Two recent stories highlight the importance of the right to protest about climate change.

One came after news that Havas - the advertising firm that used to be able to justify its B-corp status - awarded to firms that show high standards of verified performance, accountability, and transparency - is now shaping up to greenwash Shell.

Extinction Rebellion were there in September staging a die-in to alert the company they might trash their reputation by accepting the Shell contract.

But Havas have gone ahead, and the eyes of the world were turned on their Kings Cross offices again this month, not in a good way, when protesters gathered outside. Privately owned companies have no shareholders to hold a moral compass to their activities when they suffer integrity drift and activists step up ( )

In the other, Farnborough Private Airport saw hundreds of protesters on Saturday, January 27, streaming in from all over the UK and beyond. Private jets are incompatible with taking action to ameliorate the climate, ecological and pollution disaster we are sleepwalking towards. Not only do private jets contribute half of aviation pollution, they travel without passengers 40% of the time. 

Ham & High: Dorothea Hackman defends the rights for people to protestDorothea Hackman defends the rights for people to protest (Image: Archant)

Local groups have kept the faith, protesting against the conspicuous consumption of the entitled wealthy (who could surely pay more taxes instead to ease the calamity of the cost of living rises for ordinary folk queuing at foodbanks). But now the airport wants to expand instead of curtailing the atrocity and the protesters let Rushmoor Borough Council know we all should care and they must refuse planning permission for expansion.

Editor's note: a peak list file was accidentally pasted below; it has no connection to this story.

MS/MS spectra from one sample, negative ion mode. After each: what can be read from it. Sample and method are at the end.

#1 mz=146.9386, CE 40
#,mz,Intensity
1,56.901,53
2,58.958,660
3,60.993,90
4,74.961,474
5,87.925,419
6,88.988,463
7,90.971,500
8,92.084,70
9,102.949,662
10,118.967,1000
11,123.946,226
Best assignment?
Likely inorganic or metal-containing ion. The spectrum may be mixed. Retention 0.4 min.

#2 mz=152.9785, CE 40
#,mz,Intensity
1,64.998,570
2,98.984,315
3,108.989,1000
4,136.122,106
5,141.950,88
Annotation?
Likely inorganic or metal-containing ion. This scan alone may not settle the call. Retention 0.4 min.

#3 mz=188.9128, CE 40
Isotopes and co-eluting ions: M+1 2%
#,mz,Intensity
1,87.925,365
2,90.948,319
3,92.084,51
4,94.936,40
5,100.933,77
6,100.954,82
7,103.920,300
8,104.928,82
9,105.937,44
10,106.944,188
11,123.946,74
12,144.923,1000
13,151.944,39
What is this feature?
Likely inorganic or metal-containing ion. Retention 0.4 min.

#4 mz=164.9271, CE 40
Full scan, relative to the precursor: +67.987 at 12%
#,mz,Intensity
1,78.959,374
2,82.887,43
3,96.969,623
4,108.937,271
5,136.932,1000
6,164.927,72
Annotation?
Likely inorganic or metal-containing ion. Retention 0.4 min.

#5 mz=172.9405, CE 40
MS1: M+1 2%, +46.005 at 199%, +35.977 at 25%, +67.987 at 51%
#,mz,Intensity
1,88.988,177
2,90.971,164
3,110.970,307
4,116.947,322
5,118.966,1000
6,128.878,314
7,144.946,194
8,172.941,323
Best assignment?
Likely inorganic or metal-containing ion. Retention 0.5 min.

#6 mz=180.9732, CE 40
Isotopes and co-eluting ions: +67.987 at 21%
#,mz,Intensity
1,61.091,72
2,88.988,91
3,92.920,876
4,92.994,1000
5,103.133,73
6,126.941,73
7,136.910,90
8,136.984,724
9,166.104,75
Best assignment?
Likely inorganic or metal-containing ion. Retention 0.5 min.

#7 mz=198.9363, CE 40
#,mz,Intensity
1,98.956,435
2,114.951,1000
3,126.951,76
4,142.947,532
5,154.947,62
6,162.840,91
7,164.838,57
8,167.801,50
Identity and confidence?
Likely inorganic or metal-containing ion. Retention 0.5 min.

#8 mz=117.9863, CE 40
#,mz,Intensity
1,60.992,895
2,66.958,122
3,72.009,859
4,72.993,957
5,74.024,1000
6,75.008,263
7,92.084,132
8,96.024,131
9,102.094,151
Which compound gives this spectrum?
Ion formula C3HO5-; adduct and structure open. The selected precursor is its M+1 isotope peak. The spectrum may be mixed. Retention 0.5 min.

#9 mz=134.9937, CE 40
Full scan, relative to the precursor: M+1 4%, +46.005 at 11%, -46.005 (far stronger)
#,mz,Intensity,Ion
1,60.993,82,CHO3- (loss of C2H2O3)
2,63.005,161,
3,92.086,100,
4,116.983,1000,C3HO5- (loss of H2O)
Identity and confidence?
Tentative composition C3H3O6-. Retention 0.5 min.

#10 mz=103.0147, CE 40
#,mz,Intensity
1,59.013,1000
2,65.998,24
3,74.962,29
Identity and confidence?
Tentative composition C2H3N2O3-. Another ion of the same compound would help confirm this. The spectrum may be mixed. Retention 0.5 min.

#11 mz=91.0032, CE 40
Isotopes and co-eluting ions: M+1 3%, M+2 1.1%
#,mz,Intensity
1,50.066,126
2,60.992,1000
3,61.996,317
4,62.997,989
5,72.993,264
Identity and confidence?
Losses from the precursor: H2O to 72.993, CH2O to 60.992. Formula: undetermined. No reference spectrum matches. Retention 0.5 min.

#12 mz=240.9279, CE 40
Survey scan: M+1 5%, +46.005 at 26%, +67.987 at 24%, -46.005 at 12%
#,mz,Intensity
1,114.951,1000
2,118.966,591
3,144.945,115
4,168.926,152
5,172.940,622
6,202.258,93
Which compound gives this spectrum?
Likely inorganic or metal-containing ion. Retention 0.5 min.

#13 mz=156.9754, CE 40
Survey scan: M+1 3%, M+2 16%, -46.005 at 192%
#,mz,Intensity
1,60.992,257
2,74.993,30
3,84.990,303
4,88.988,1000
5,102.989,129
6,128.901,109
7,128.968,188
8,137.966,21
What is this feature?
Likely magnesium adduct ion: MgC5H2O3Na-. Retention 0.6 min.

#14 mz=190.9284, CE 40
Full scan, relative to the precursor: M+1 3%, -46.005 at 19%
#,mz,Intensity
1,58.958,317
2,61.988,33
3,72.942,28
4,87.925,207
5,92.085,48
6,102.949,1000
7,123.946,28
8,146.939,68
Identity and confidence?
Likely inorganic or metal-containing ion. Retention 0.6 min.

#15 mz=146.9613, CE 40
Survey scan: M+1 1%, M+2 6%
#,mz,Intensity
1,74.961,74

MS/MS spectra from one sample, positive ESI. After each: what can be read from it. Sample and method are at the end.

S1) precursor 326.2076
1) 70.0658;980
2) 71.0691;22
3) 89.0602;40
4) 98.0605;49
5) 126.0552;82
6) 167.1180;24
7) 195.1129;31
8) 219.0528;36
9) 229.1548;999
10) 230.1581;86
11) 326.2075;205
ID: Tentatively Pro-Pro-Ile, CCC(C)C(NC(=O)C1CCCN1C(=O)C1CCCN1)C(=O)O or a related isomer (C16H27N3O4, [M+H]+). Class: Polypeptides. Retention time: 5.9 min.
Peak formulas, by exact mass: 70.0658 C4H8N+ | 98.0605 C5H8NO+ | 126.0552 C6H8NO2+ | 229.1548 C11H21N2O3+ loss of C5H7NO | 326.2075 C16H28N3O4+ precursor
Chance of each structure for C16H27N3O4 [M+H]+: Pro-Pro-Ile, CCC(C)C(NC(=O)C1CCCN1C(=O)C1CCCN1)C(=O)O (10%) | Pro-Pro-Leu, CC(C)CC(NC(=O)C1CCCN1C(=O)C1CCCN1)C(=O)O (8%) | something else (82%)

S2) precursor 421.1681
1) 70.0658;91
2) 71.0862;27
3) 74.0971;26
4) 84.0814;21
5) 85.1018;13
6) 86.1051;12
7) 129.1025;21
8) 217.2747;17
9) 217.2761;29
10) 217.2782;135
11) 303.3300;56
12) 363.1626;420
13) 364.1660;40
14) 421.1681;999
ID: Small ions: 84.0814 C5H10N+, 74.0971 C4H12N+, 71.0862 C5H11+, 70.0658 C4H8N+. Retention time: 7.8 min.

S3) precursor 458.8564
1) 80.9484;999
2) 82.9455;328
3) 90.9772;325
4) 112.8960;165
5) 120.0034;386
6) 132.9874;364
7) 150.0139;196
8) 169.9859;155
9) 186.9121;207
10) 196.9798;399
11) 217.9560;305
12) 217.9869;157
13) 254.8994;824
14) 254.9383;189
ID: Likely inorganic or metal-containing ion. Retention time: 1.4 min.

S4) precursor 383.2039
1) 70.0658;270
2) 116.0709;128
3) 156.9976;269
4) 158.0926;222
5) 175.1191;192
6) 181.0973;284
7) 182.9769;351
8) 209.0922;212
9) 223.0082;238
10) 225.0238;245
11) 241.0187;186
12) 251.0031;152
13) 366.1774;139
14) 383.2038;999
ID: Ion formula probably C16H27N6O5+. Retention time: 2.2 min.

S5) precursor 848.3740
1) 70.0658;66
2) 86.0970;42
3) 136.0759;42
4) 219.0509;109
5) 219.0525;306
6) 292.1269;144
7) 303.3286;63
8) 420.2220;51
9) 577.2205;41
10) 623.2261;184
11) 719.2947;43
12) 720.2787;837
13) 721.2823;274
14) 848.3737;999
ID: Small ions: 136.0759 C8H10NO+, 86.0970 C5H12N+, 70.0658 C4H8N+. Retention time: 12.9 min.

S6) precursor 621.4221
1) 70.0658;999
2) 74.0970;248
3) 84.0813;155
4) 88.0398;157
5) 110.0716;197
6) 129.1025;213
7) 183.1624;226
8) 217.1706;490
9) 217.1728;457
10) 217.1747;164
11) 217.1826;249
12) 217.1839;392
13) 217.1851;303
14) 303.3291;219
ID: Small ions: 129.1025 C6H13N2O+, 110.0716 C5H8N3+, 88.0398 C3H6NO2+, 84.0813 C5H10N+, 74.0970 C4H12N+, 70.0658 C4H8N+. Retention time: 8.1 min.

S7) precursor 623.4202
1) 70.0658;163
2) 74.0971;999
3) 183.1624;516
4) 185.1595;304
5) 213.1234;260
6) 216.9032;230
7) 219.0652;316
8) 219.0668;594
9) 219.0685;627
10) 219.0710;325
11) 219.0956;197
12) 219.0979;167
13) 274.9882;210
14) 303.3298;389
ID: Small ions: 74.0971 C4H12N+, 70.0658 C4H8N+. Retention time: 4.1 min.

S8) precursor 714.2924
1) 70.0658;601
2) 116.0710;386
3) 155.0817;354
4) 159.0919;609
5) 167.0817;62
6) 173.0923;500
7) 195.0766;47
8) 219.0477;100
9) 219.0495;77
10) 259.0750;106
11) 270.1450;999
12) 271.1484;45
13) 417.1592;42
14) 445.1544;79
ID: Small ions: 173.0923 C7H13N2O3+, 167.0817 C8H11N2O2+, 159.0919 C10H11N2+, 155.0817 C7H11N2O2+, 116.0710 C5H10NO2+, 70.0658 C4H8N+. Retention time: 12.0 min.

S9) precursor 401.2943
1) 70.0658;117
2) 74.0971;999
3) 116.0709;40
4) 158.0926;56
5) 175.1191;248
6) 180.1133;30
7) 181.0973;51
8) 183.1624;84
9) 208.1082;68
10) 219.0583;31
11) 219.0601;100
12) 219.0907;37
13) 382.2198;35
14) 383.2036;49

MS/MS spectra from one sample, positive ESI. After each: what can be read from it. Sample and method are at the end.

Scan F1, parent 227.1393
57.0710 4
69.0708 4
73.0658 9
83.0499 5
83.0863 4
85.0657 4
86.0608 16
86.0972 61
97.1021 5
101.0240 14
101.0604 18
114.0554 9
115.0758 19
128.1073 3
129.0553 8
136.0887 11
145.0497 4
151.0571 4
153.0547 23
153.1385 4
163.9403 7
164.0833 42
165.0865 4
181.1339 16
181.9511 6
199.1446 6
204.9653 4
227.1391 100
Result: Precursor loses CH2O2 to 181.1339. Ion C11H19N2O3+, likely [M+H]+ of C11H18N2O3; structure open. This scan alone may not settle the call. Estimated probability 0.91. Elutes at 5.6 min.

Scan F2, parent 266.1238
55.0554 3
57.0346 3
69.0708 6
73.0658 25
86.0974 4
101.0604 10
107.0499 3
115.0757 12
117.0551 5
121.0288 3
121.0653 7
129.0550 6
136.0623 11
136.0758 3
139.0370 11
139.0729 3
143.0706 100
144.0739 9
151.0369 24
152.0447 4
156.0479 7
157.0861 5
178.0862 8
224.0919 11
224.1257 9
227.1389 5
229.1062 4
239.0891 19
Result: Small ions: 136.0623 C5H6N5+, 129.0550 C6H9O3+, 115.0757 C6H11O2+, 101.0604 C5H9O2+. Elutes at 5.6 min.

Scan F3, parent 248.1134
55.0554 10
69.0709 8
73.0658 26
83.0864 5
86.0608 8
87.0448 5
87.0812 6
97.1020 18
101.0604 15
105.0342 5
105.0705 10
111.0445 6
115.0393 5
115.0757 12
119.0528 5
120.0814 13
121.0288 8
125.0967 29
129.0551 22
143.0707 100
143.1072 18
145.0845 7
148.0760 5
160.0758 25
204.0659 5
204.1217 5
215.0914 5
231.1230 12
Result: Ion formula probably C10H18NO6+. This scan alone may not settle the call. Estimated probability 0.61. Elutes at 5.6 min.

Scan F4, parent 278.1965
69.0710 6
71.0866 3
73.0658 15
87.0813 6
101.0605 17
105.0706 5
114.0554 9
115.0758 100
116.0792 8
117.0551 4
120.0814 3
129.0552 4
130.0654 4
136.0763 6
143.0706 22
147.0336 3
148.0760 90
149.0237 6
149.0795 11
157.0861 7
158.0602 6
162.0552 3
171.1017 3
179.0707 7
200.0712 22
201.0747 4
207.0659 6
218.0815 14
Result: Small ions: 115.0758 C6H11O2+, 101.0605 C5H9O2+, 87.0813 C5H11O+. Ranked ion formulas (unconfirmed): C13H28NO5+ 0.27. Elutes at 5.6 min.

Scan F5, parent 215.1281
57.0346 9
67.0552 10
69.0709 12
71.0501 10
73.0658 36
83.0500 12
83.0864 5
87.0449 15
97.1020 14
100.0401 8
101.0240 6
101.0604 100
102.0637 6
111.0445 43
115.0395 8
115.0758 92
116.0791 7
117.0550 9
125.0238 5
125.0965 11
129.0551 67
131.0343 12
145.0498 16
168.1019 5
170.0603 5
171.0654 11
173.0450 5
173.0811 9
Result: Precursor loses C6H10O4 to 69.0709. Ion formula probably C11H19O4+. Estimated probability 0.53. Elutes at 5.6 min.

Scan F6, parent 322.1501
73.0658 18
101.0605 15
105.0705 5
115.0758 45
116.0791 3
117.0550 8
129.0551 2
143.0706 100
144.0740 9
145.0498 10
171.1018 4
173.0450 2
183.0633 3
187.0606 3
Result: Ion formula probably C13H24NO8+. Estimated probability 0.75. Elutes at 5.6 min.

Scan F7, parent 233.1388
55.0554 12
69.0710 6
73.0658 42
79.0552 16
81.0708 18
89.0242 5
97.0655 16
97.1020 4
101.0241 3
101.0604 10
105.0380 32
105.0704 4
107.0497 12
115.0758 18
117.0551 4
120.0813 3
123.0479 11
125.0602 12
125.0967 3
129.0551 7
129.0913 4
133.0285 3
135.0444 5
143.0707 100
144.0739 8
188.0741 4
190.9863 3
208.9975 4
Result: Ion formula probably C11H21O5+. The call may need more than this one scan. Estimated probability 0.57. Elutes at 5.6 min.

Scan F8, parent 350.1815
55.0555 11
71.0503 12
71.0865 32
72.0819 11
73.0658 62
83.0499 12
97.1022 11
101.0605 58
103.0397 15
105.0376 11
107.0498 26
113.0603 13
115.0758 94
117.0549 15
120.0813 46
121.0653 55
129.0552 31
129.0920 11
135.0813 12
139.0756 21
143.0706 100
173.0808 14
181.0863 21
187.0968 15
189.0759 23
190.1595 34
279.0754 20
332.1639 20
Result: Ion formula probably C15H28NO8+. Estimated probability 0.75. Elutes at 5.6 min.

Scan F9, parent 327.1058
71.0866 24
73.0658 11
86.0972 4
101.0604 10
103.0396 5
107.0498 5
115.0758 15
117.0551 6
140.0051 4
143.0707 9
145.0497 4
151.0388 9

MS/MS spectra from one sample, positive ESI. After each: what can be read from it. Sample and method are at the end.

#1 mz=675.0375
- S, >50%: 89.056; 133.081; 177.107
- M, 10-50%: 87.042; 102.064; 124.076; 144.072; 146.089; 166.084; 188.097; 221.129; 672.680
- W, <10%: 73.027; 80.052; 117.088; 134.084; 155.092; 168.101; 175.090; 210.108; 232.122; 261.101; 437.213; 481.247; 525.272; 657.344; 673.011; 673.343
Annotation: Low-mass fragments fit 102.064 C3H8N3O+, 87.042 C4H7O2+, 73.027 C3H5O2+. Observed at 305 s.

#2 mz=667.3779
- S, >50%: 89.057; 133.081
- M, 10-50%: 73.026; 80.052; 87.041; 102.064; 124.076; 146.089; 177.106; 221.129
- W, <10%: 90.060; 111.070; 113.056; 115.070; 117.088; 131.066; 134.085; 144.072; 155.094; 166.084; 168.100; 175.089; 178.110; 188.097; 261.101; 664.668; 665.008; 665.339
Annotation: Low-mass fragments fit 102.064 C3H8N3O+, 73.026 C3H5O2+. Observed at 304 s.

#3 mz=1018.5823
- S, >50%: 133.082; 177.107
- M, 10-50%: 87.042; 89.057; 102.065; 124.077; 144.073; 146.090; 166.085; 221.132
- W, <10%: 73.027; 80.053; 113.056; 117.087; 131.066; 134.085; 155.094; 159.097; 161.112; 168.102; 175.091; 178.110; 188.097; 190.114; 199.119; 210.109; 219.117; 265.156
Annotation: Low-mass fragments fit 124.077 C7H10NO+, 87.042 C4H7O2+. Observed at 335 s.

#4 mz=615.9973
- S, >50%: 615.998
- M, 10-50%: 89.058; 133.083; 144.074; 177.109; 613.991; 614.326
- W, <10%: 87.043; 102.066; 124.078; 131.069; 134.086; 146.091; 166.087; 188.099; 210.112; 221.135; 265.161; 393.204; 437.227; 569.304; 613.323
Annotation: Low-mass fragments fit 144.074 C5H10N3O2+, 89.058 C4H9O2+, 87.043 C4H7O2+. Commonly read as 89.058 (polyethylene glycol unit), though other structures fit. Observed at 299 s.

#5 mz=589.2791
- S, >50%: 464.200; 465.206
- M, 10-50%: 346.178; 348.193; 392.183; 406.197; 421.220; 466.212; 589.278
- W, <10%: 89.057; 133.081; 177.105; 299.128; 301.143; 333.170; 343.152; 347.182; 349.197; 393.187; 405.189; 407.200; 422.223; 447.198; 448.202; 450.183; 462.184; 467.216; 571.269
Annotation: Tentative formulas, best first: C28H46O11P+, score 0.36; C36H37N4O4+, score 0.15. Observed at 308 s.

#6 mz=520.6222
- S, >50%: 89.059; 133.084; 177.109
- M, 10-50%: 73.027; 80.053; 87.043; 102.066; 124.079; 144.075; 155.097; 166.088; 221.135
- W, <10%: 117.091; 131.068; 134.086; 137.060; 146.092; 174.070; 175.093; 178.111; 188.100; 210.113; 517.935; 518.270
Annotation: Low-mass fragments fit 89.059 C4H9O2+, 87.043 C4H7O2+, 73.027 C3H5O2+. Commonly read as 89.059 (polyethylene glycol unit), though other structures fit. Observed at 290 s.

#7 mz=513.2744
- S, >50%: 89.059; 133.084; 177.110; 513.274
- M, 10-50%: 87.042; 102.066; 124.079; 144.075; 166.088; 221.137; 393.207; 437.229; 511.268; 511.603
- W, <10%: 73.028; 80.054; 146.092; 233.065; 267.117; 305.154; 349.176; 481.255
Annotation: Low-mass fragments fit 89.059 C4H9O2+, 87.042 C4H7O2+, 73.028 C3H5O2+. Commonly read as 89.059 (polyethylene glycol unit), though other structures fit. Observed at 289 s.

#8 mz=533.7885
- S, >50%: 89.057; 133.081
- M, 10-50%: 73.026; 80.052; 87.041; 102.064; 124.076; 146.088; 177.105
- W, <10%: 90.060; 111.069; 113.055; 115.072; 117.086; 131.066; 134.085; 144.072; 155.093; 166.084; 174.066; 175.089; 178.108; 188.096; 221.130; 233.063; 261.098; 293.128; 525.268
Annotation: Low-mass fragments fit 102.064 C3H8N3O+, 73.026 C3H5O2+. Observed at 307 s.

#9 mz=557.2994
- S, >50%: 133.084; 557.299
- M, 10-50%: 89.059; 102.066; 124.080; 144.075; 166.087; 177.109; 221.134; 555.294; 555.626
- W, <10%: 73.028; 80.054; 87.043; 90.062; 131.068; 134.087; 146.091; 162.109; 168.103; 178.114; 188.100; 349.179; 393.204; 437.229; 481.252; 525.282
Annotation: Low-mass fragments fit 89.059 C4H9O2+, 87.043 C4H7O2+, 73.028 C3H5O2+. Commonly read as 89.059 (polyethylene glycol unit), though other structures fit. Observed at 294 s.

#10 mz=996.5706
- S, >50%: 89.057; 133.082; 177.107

The United Nations has now issued a letter about the oppression of climate protesters in Europe. This is not only about the extraordinary length of prison sentences - consider the three-year sentence for one Just Stop Oil protester at the Dartford Crossing - but also the legislation taking away the right to protest altogether and using injunctions to impose outrageously high financial penalties.

This is in a context where judges direct that climate activists may not inform juries of their motivation, and people who alert jurors to their right to find according to their convictions, as enshrined on the wall at the Old Bailey, have been arrested.

Turning to the insurance companies and new fossil fuel projects: there are of course business reasons not to be involved with risky projects, but it is nevertheless important that one refused to accept the risk of insuring, for instance, Adani’s Carmichael mine in Queensland. (Shame on our museums for taking oil money for greenwashing fossil fuel companies.)

There are many examples, but the glaring impending disaster is the East Africa Crude Oil Pipeline (EACOP), which must not go ahead. The very least we can do is prevent new fossil fuel while we figure out how to backpedal from current greenhouse gas levels.

Undaunted by the recent theft of a climate protest banner from St Pancras Church, Euston, there's one flying again…

  • Dorothea Hackman is chair of Camden Civic Society.